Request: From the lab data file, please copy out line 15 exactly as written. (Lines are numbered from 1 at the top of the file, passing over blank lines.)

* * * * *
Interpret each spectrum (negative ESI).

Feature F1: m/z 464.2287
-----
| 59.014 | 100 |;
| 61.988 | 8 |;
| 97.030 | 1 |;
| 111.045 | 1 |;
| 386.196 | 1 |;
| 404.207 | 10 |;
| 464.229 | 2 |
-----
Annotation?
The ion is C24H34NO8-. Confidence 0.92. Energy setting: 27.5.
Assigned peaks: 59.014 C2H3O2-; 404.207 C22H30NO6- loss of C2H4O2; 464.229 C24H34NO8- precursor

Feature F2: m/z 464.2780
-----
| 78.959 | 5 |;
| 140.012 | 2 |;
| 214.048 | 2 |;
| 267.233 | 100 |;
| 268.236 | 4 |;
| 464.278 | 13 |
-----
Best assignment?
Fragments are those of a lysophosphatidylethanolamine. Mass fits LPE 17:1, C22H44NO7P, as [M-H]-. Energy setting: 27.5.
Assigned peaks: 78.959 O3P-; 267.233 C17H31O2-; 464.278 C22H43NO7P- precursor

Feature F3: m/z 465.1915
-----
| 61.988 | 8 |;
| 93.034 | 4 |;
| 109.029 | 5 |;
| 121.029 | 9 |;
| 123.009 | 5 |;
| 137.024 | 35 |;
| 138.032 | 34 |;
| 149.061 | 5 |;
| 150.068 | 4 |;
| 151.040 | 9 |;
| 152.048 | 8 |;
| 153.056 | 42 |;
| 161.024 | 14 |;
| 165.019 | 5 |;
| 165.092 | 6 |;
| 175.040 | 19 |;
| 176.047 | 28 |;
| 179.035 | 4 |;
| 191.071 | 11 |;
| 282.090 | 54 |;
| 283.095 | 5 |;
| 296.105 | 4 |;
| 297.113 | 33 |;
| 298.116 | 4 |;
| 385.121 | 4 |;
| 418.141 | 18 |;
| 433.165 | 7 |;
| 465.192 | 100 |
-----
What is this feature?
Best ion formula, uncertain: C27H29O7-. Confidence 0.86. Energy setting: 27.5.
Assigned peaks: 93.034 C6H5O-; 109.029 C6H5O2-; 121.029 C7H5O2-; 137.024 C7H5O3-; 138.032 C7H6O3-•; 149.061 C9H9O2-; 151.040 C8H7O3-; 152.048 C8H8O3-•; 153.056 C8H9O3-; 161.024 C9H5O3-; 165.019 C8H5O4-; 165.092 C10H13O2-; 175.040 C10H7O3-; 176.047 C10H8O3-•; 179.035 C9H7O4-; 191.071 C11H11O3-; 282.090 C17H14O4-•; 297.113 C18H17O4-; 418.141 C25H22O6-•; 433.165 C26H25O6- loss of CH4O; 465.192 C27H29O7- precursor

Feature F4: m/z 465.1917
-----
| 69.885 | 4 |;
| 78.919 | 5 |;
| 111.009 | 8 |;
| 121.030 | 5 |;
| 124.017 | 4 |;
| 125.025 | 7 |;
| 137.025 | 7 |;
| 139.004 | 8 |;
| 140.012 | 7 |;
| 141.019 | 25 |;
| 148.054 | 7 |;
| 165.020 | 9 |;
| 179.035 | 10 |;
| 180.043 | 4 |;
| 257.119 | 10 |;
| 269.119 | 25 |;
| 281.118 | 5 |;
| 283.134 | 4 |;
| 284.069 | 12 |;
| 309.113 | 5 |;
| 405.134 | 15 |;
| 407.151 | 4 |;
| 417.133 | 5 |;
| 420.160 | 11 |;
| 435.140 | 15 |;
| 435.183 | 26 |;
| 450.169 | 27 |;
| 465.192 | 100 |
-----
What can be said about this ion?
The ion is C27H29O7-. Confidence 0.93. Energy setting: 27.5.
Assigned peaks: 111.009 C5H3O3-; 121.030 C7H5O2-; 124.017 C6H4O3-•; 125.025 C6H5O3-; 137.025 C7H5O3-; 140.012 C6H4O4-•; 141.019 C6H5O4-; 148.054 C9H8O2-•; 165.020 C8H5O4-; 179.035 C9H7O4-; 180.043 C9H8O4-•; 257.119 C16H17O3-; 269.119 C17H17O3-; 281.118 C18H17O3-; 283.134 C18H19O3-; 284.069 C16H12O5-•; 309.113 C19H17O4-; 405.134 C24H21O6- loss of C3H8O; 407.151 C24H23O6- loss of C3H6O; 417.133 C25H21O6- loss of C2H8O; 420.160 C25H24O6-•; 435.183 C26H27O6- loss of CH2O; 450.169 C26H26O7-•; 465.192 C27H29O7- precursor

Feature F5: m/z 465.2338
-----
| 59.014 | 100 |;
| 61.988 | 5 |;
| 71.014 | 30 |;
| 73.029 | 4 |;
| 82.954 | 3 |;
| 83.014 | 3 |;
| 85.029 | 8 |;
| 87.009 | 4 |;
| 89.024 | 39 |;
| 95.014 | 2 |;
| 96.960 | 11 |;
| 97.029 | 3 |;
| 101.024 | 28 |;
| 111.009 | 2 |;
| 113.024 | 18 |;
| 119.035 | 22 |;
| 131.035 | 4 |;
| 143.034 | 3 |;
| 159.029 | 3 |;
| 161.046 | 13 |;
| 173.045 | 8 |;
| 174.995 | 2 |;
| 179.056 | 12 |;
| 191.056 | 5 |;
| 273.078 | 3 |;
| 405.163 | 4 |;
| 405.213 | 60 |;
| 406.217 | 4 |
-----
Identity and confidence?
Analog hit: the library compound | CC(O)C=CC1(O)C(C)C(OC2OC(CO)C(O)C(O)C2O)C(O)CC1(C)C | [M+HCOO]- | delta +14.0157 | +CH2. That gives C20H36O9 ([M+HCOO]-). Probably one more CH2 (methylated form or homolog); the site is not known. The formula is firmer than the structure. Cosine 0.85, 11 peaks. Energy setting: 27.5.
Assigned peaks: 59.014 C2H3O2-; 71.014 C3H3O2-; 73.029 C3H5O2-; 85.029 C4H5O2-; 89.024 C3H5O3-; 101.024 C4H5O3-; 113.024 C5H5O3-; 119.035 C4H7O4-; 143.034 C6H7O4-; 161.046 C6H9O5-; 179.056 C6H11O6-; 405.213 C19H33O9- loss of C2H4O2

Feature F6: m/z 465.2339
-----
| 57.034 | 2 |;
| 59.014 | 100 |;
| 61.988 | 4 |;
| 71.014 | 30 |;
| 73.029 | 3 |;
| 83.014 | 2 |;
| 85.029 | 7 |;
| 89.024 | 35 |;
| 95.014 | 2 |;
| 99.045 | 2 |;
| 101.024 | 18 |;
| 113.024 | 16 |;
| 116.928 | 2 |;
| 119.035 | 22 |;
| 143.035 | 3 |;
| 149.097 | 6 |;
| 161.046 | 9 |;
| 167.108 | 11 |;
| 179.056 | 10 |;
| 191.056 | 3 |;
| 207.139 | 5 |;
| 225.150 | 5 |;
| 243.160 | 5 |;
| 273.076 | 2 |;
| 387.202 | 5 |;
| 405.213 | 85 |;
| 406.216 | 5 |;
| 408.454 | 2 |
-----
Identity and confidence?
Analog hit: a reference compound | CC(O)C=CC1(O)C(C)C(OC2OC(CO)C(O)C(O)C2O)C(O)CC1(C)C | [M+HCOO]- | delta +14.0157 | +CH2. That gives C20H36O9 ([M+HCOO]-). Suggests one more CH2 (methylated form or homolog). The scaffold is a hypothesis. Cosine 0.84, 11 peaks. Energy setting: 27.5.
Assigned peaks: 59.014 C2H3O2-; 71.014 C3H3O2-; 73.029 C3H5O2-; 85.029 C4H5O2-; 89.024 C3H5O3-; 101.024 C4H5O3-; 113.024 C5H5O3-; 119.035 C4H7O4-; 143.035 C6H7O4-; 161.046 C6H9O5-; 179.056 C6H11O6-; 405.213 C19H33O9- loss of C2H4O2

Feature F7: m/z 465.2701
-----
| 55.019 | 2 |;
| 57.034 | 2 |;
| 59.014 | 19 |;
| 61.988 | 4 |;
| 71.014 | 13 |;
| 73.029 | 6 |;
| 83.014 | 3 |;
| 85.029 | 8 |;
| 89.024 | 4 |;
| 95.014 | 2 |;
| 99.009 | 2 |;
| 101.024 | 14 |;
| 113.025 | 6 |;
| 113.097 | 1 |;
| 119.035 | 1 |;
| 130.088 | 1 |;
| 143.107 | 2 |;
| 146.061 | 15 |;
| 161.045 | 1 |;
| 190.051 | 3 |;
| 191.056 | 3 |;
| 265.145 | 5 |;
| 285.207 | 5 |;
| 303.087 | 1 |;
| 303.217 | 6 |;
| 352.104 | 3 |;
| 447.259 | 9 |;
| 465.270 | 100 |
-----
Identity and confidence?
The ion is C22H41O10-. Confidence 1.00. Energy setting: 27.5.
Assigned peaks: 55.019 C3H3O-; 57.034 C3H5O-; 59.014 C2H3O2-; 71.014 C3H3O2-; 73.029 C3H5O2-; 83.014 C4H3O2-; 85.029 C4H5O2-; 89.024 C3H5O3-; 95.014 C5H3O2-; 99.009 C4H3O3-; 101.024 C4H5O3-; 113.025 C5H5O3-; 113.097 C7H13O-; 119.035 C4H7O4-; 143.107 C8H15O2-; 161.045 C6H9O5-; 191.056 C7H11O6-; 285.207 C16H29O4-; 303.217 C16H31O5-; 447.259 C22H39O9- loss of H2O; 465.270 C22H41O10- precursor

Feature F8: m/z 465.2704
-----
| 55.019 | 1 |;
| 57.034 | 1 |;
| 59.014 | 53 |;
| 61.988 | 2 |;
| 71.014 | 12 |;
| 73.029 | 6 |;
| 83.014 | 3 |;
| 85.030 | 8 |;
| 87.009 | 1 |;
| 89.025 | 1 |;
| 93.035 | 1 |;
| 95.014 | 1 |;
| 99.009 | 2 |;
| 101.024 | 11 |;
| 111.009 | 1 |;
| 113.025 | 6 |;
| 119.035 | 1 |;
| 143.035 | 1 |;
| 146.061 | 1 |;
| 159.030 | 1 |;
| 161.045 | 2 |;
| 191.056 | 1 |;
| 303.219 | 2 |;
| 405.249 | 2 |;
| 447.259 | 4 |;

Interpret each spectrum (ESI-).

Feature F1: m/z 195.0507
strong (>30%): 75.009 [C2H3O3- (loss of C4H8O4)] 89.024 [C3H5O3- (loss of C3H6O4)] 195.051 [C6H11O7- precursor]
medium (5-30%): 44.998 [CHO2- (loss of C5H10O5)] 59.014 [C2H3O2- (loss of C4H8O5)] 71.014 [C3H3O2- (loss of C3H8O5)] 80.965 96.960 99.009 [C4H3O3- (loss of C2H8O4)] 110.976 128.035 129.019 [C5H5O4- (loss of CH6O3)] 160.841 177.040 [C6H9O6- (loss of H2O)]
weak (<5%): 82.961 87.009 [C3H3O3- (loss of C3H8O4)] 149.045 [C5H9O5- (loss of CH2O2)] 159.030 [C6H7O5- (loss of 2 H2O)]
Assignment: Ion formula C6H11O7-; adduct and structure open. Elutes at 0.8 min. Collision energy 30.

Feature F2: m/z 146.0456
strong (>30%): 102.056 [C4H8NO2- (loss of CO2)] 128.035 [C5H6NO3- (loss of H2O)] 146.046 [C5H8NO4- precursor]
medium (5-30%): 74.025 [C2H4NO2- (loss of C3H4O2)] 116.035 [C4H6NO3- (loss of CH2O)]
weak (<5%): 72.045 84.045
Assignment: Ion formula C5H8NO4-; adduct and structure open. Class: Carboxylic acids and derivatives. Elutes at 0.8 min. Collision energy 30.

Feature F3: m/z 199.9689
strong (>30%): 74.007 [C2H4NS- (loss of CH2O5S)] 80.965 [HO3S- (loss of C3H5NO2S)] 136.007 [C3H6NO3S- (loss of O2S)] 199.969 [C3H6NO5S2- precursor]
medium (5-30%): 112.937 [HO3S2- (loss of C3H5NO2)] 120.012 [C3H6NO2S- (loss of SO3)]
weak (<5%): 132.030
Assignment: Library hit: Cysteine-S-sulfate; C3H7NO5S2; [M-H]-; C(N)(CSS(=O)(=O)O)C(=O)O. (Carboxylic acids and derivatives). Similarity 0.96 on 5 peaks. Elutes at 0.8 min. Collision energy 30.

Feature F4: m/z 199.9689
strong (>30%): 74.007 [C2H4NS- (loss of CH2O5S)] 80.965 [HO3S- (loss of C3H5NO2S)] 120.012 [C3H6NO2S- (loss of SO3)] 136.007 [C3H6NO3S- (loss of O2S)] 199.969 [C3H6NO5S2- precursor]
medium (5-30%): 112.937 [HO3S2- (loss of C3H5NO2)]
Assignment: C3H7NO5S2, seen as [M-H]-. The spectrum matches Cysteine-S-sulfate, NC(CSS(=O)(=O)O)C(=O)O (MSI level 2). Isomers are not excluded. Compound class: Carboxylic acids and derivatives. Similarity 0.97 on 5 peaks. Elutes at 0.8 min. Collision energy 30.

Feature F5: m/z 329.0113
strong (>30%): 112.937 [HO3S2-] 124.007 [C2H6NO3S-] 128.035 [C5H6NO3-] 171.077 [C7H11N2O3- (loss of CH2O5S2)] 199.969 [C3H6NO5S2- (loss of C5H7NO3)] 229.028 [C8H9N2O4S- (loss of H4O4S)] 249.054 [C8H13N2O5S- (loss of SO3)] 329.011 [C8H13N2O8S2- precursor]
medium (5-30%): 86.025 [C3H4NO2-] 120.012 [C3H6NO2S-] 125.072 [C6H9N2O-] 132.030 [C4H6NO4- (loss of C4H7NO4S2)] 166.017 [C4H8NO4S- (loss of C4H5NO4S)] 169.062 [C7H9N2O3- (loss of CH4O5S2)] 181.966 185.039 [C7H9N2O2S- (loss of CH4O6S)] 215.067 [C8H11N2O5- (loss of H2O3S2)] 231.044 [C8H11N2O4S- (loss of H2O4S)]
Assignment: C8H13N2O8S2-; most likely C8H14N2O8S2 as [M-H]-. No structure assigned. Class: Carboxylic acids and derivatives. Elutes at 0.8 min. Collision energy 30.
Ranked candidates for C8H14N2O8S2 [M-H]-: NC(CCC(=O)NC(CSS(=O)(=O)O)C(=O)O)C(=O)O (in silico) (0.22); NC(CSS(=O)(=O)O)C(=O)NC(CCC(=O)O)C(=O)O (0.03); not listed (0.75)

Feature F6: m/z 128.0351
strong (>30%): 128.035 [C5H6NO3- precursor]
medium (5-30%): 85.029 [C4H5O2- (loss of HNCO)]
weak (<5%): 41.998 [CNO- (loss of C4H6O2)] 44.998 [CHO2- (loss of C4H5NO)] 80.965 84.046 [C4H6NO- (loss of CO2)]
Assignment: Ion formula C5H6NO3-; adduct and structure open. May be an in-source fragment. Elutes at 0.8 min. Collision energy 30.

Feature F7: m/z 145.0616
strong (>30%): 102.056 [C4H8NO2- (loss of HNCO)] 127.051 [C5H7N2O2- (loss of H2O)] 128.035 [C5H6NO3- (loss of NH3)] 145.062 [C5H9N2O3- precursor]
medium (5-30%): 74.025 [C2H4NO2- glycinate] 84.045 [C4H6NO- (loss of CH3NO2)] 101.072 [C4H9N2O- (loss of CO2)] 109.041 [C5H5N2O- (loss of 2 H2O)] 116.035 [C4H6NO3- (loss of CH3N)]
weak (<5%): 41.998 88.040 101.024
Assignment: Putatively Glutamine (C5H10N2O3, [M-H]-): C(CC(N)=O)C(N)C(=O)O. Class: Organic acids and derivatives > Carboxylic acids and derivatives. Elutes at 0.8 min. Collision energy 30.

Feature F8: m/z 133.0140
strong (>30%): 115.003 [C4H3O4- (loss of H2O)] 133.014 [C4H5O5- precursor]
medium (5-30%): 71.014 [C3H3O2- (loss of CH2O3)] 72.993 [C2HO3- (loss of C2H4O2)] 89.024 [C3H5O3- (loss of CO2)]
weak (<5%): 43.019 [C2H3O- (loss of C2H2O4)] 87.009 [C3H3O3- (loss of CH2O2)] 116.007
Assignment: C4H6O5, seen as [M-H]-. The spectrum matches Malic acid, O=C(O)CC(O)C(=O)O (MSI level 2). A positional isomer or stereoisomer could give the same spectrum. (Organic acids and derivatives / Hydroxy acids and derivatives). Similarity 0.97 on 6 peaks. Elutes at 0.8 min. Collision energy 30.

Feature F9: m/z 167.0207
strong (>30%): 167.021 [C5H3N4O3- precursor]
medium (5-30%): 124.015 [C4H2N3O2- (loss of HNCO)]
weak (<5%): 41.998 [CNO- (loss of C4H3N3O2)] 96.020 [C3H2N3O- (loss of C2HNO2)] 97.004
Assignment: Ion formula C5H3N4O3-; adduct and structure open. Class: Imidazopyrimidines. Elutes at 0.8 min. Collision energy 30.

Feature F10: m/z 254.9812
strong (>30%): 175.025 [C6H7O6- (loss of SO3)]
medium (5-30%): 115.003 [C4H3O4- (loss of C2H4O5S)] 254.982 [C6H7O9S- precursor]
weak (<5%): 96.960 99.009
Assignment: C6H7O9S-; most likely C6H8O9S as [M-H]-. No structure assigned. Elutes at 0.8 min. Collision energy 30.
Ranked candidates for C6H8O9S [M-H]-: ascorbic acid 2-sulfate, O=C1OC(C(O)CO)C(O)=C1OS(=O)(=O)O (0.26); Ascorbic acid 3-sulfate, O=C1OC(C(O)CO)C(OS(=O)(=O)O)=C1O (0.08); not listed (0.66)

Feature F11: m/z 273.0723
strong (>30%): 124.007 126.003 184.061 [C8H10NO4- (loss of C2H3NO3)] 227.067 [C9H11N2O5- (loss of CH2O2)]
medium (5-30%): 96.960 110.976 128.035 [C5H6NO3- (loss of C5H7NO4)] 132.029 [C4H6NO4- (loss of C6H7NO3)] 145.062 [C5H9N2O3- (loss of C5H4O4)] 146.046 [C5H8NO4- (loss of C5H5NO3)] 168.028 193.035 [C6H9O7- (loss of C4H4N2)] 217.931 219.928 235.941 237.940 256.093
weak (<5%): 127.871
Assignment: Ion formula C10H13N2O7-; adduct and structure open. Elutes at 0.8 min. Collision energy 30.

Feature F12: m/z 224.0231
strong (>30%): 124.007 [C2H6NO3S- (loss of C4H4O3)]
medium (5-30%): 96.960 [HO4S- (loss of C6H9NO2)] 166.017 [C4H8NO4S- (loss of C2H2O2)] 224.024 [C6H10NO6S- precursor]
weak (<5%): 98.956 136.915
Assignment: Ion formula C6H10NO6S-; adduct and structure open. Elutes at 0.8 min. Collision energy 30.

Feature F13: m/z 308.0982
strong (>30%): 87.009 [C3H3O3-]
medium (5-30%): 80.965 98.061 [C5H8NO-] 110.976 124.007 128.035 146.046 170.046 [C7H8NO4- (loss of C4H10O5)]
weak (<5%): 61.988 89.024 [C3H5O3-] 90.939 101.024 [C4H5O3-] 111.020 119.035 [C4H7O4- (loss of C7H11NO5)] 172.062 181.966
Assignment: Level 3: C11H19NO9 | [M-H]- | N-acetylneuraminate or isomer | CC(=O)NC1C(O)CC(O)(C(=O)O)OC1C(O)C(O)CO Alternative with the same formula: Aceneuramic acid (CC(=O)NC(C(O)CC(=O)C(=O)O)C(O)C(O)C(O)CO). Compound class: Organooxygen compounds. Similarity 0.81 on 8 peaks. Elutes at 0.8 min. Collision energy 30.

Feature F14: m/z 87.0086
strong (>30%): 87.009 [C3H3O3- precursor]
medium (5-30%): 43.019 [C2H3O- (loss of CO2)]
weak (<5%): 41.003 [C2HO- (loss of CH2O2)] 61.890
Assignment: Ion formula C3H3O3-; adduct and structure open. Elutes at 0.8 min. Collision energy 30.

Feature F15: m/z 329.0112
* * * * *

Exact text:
Feature F2: m/z 464.2780